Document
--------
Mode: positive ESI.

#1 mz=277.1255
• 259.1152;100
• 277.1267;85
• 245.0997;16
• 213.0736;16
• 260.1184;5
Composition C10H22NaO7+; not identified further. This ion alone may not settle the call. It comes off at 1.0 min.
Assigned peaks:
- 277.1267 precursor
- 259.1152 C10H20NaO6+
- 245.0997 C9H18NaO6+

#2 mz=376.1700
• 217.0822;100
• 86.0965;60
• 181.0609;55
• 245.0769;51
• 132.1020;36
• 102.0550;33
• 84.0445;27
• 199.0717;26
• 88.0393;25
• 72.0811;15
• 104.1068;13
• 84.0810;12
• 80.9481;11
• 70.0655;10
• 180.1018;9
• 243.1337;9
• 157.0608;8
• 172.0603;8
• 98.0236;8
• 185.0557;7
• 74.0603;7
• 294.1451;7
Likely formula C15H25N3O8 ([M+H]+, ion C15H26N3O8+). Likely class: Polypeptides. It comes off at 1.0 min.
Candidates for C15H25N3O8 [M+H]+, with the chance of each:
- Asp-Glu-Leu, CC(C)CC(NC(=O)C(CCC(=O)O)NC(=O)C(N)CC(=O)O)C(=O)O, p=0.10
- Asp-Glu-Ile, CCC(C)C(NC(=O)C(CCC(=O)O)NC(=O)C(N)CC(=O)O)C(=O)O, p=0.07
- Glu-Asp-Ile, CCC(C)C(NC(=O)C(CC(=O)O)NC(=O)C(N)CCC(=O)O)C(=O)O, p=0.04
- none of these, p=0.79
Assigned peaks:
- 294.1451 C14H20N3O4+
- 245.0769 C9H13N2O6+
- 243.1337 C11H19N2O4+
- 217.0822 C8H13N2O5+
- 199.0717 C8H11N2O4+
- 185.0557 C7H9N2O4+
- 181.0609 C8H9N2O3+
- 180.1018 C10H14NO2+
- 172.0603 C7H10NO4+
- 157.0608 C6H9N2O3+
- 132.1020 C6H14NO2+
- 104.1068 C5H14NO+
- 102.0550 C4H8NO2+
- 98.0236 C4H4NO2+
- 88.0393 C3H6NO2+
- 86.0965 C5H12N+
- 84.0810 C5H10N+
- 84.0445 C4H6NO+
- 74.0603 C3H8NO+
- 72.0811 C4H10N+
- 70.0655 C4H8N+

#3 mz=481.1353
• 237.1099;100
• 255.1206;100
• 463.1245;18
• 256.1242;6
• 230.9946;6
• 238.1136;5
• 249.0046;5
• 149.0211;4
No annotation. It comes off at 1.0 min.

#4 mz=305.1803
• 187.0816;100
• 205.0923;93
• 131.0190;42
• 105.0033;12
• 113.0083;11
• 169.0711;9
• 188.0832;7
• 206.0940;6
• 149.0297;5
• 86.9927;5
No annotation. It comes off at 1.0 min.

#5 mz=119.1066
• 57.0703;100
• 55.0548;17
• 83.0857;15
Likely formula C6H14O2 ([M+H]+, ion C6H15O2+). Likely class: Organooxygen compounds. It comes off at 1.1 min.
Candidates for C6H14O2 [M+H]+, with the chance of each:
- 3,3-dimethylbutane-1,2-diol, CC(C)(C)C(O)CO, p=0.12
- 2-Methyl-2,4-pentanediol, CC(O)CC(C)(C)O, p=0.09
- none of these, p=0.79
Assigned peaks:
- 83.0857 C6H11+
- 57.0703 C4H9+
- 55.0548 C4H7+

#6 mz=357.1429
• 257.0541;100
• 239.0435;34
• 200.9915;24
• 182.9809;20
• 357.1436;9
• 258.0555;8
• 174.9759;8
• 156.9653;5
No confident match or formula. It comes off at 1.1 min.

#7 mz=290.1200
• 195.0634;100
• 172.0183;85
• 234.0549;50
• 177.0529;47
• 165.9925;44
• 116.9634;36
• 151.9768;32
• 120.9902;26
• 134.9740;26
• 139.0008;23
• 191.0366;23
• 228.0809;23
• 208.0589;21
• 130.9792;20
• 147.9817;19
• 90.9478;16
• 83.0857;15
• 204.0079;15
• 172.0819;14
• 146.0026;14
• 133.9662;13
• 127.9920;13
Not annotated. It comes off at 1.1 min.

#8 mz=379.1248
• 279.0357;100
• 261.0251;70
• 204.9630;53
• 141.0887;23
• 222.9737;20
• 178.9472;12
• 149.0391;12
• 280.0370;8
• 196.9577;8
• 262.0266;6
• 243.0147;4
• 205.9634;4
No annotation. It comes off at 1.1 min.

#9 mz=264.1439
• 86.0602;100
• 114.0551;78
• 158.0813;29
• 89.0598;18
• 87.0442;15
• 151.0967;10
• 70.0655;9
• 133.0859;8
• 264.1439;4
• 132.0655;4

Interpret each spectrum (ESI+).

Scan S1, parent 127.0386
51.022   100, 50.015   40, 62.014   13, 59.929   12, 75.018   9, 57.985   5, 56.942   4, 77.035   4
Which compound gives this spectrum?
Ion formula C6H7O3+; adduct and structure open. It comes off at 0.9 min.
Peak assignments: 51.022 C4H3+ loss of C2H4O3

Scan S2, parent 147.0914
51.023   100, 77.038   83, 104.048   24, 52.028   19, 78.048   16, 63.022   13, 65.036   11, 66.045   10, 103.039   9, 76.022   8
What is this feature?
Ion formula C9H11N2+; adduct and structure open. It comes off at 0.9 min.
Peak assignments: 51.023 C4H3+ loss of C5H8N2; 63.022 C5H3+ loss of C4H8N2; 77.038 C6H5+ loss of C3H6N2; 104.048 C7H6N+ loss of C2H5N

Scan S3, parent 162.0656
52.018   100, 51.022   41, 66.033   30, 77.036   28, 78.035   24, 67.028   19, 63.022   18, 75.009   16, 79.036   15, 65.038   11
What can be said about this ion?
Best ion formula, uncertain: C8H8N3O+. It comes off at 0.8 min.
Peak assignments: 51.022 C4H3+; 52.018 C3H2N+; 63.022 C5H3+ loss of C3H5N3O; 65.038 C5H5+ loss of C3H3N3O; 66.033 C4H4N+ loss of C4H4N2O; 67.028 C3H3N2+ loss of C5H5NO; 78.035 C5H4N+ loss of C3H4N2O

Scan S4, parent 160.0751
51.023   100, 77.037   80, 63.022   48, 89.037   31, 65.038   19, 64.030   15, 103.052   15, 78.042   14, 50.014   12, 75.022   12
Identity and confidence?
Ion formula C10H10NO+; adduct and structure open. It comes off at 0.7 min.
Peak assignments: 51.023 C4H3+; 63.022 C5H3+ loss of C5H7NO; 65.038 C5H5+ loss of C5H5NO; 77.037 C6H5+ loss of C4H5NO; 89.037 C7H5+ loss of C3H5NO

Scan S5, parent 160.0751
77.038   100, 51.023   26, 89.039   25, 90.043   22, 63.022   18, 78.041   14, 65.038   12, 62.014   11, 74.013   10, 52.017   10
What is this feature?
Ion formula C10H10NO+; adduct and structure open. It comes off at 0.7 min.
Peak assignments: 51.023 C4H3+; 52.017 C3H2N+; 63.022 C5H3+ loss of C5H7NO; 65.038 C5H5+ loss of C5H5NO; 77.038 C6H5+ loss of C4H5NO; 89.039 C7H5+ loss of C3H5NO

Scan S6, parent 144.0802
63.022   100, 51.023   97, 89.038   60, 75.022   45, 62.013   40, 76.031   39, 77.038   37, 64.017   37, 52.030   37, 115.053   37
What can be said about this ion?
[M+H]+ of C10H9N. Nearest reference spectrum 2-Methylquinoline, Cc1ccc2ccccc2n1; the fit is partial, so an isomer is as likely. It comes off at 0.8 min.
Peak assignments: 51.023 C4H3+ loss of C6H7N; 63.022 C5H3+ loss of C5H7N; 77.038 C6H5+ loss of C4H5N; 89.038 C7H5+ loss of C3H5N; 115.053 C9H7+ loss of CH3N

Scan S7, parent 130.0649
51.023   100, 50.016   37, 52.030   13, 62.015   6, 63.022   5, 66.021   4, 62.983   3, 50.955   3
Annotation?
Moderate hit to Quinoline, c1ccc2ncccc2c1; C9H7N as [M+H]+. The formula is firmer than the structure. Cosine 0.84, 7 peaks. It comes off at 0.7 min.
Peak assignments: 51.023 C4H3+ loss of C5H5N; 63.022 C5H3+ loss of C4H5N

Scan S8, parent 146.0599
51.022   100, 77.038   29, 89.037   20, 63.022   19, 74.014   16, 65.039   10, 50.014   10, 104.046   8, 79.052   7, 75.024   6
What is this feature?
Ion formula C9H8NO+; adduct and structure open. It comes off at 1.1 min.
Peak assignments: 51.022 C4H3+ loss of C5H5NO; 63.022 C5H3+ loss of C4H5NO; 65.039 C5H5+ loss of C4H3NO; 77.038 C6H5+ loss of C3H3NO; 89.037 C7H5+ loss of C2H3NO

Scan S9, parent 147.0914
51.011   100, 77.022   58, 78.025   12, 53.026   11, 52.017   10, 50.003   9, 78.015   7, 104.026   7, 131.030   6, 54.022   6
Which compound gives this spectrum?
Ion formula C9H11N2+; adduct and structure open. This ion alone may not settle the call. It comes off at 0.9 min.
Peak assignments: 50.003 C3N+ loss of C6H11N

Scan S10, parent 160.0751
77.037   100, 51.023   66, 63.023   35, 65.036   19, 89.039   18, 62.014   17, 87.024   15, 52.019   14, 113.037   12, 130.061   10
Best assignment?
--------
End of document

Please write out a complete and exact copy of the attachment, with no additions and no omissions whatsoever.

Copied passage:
Mode: positive ESI.

#1 mz=277.1255
• 259.1152;100
• 277.1267;85
• 245.0997;16
• 213.0736;16
• 260.1184;5
Composition C10H22NaO7+; not identified further. This ion alone may not settle the call. It comes off at 1.0 min.
Assigned peaks:
- 277.1267 precursor
- 259.1152 C10H20NaO6+
- 245.0997 C9H18NaO6+

#2 mz=376.1700
• 217.0822;100
• 86.0965;60
• 181.0609;55
• 245.0769;51
• 132.1020;36
• 102.0550;33
• 84.0445;27
• 199.0717;26
• 88.0393;25
• 72.0811;15
• 104.1068;13
• 84.0810;12
• 80.9481;11
• 70.0655;10
• 180.1018;9
• 243.1337;9
• 157.0608;8
• 172.0603;8
• 98.0236;8
• 185.0557;7
• 74.0603;7
• 294.1451;7
Likely formula C15H25N3O8 ([M+H]+, ion C15H26N3O8+). Likely class: Polypeptides. It comes off at 1.0 min.
Candidates for C15H25N3O8 [M+H]+, with the chance of each:
- Asp-Glu-Leu, CC(C)CC(NC(=O)C(CCC(=O)O)NC(=O)C(N)CC(=O)O)C(=O)O, p=0.10
- Asp-Glu-Ile, CCC(C)C(NC(=O)C(CCC(=O)O)NC(=O)C(N)CC(=O)O)C(=O)O, p=0.07
- Glu-Asp-Ile, CCC(C)C(NC(=O)C(CC(=O)O)NC(=O)C(N)CCC(=O)O)C(=O)O, p=0.04
- none of these, p=0.79
Assigned peaks:
- 294.1451 C14H20N3O4+
- 245.0769 C9H13N2O6+
- 243.1337 C11H19N2O4+
- 217.0822 C8H13N2O5+
- 199.0717 C8H11N2O4+
- 185.0557 C7H9N2O4+
- 181.0609 C8H9N2O3+
- 180.1018 C10H14NO2+
- 172.0603 C7H10NO4+
- 157.0608 C6H9N2O3+
- 132.1020 C6H14NO2+
- 104.1068 C5H14NO+
- 102.0550 C4H8NO2+
- 98.0236 C4H4NO2+
- 88.0393 C3H6NO2+
- 86.0965 C5H12N+
- 84.0810 C5H10N+
- 84.0445 C4H6NO+
- 74.0603 C3H8NO+
- 72.0811 C4H10N+
- 70.0655 C4H8N+

#3 mz=481.1353
• 237.1099;100
• 255.1206;100
• 463.1245;18
• 256.1242;6
• 230.9946;6
• 238.1136;5
• 249.0046;5
• 149.0211;4
No annotation. It comes off at 1.0 min.

#4 mz=305.1803
• 187.0816;100
• 205.0923;93
• 131.0190;42
• 105.0033;12
• 113.0083;11
• 169.0711;9
• 188.0832;7
• 206.0940;6
• 149.0297;5
• 86.9927;5
No annotation. It comes off at 1.0 min.

#5 mz=119.1066
• 57.0703;100
• 55.0548;17
• 83.0857;15
Likely formula C6H14O2 ([M+H]+, ion C6H15O2+). Likely class: Organooxygen compounds. It comes off at 1.1 min.
Candidates for C6H14O2 [M+H]+, with the chance of each:
- 3,3-dimethylbutane-1,2-diol, CC(C)(C)C(O)CO, p=0.12
- 2-Methyl-2,4-pentanediol, CC(O)CC(C)(C)O, p=0.09
- none of these, p=0.79
Assigned peaks:
- 83.0857 C6H11+
- 57.0703 C4H9+
- 55.0548 C4H7+

#6 mz=357.1429
• 257.0541;100
• 239.0435;34
• 200.9915;24
• 182.9809;20
• 357.1436;9
• 258.0555;8
• 174.9759;8
• 156.9653;5
No confident match or formula. It comes off at 1.1 min.

#7 mz=290.1200
• 195.0634;100
• 172.0183;85
• 234.0549;50
• 177.0529;47
• 165.9925;44
• 116.9634;36
• 151.9768;32
• 120.9902;26
• 134.9740;26
• 139.0008;23
• 191.0366;23
• 228.0809;23
• 208.0589;21
• 130.9792;20
• 147.9817;19
• 90.9478;16
• 83.0857;15
• 204.0079;15
• 172.0819;14
• 146.0026;14
• 133.9662;13
• 127.9920;13
Not annotated. It comes off at 1.1 min.

#8 mz=379.1248
• 279.0357;100
• 261.0251;70
• 204.9630;53
• 141.0887;23
• 222.9737;20
• 178.9472;12
• 149.0391;12
• 280.0370;8
• 196.9577;8
• 262.0266;6
• 243.0147;4
• 205.9634;4
No annotation. It comes off at 1.1 min.

#9 mz=264.1439
• 86.0602;100
• 114.0551;78
• 158.0813;29
• 89.0598;18
• 87.0442;15
• 151.0967;10
• 70.0655;9
• 133.0859;8
• 264.1439;4
• 132.0655;4

Interpret each spectrum (ESI+).

Scan S1, parent 127.0386
51.022   100, 50.015   40, 62.014   13, 59.929   12, 75.018   9, 57.985   5, 56.942   4, 77.035   4
Which compound gives this spectrum?
Ion formula C6H7O3+; adduct and structure open. It comes off at 0.9 min.
Peak assignments: 51.022 C4H3+ loss of C2H4O3

Scan S2, parent 147.0914
51.023   100, 77.038   83, 104.048   24, 52.028   19, 78.048   16, 63.022   13, 65.036   11, 66.045   10, 103.039   9, 76.022   8
What is this feature?
Ion formula C9H11N2+; adduct and structure open. It comes off at 0.9 min.
Peak assignments: 51.023 C4H3+ loss of C5H8N2; 63.022 C5H3+ loss of C4H8N2; 77.038 C6H5+ loss of C3H6N2; 104.048 C7H6N+ loss of C2H5N

Scan S3, parent 162.0656
52.018   100, 51.022   41, 66.033   30, 77.036   28, 78.035   24, 67.028   19, 63.022   18, 75.009   16, 79.036   15, 65.038   11
What can be said about this ion?
Best ion formula, uncertain: C8H8N3O+. It comes off at 0.8 min.
Peak assignments: 51.022 C4H3+; 52.018 C3H2N+; 63.022 C5H3+ loss of C3H5N3O; 65.038 C5H5+ loss of C3H3N3O; 66.033 C4H4N+ loss of C4H4N2O; 67.028 C3H3N2+ loss of C5H5NO; 78.035 C5H4N+ loss of C3H4N2O

Scan S4, parent 160.0751
51.023   100, 77.037   80, 63.022   48, 89.037   31, 65.038   19, 64.030   15, 103.052   15, 78.042   14, 50.014   12, 75.022   12
Identity and confidence?
Ion formula C10H10NO+; adduct and structure open. It comes off at 0.7 min.
Peak assignments: 51.023 C4H3+; 63.022 C5H3+ loss of C5H7NO; 65.038 C5H5+ loss of C5H5NO; 77.037 C6H5+ loss of C4H5NO; 89.037 C7H5+ loss of C3H5NO

Scan S5, parent 160.0751
77.038   100, 51.023   26, 89.039   25, 90.043   22, 63.022   18, 78.041   14, 65.038   12, 62.014   11, 74.013   10, 52.017   10
What is this feature?
Ion formula C10H10NO+; adduct and structure open. It comes off at 0.7 min.
Peak assignments: 51.023 C4H3+; 52.017 C3H2N+; 63.022 C5H3+ loss of C5H7NO; 65.038 C5H5+ loss of C5H5NO; 77.038 C6H5+ loss of C4H5NO; 89.039 C7H5+ loss of C3H5NO

Scan S6, parent 144.0802
63.022   100, 51.023   97, 89.038   60, 75.022   45, 62.013   40, 76.031   39, 77.038   37, 64.017   37, 52.030   37, 115.053   37
What can be said about this ion?
[M+H]+ of C10H9N. Nearest reference spectrum 2-Methylquinoline, Cc1ccc2ccccc2n1; the fit is partial, so an isomer is as likely. It comes off at 0.8 min.
Peak assignments: 51.023 C4H3+ loss of C6H7N; 63.022 C5H3+ loss of C5H7N; 77.038 C6H5+ loss of C4H5N; 89.038 C7H5+ loss of C3H5N; 115.053 C9H7+ loss of CH3N

Scan S7, parent 130.0649
51.023   100, 50.016   37, 52.030   13, 62.015   6, 63.022   5, 66.021   4, 62.983   3, 50.955   3
Annotation?
Moderate hit to Quinoline, c1ccc2ncccc2c1; C9H7N as [M+H]+. The formula is firmer than the structure. Cosine 0.84, 7 peaks. It comes off at 0.7 min.
Peak assignments: 51.023 C4H3+ loss of C5H5N; 63.022 C5H3+ loss of C4H5N

Scan S8, parent 146.0599
51.022   100, 77.038   29, 89.037   20, 63.022   19, 74.014   16, 65.039   10, 50.014   10, 104.046   8, 79.052   7, 75.024   6
What is this feature?
Ion formula C9H8NO+; adduct and structure open. It comes off at 1.1 min.
Peak assignments: 51.022 C4H3+ loss of C5H5NO; 63.022 C5H3+ loss of C4H5NO; 65.039 C5H5+ loss of C4H3NO; 77.038 C6H5+ loss of C3H3NO; 89.037 C7H5+ loss of C2H3NO

Scan S9, parent 147.0914
51.011   100, 77.022   58, 78.025   12, 53.026   11, 52.017   10, 50.003   9, 78.015   7, 104.026   7, 131.030   6, 54.022   6
Which compound gives this spectrum?
Ion formula C9H11N2+; adduct and structure open. This ion alone may not settle the call. It comes off at 0.9 min.
Peak assignments: 50.003 C3N+ loss of C6H11N

Scan S10, parent 160.0751
77.037   100, 51.023   66, 63.023   35, 65.036   19, 89.039   18, 62.014   17, 87.024   15, 52.019   14, 113.037   12, 130.061   10
Best assignment?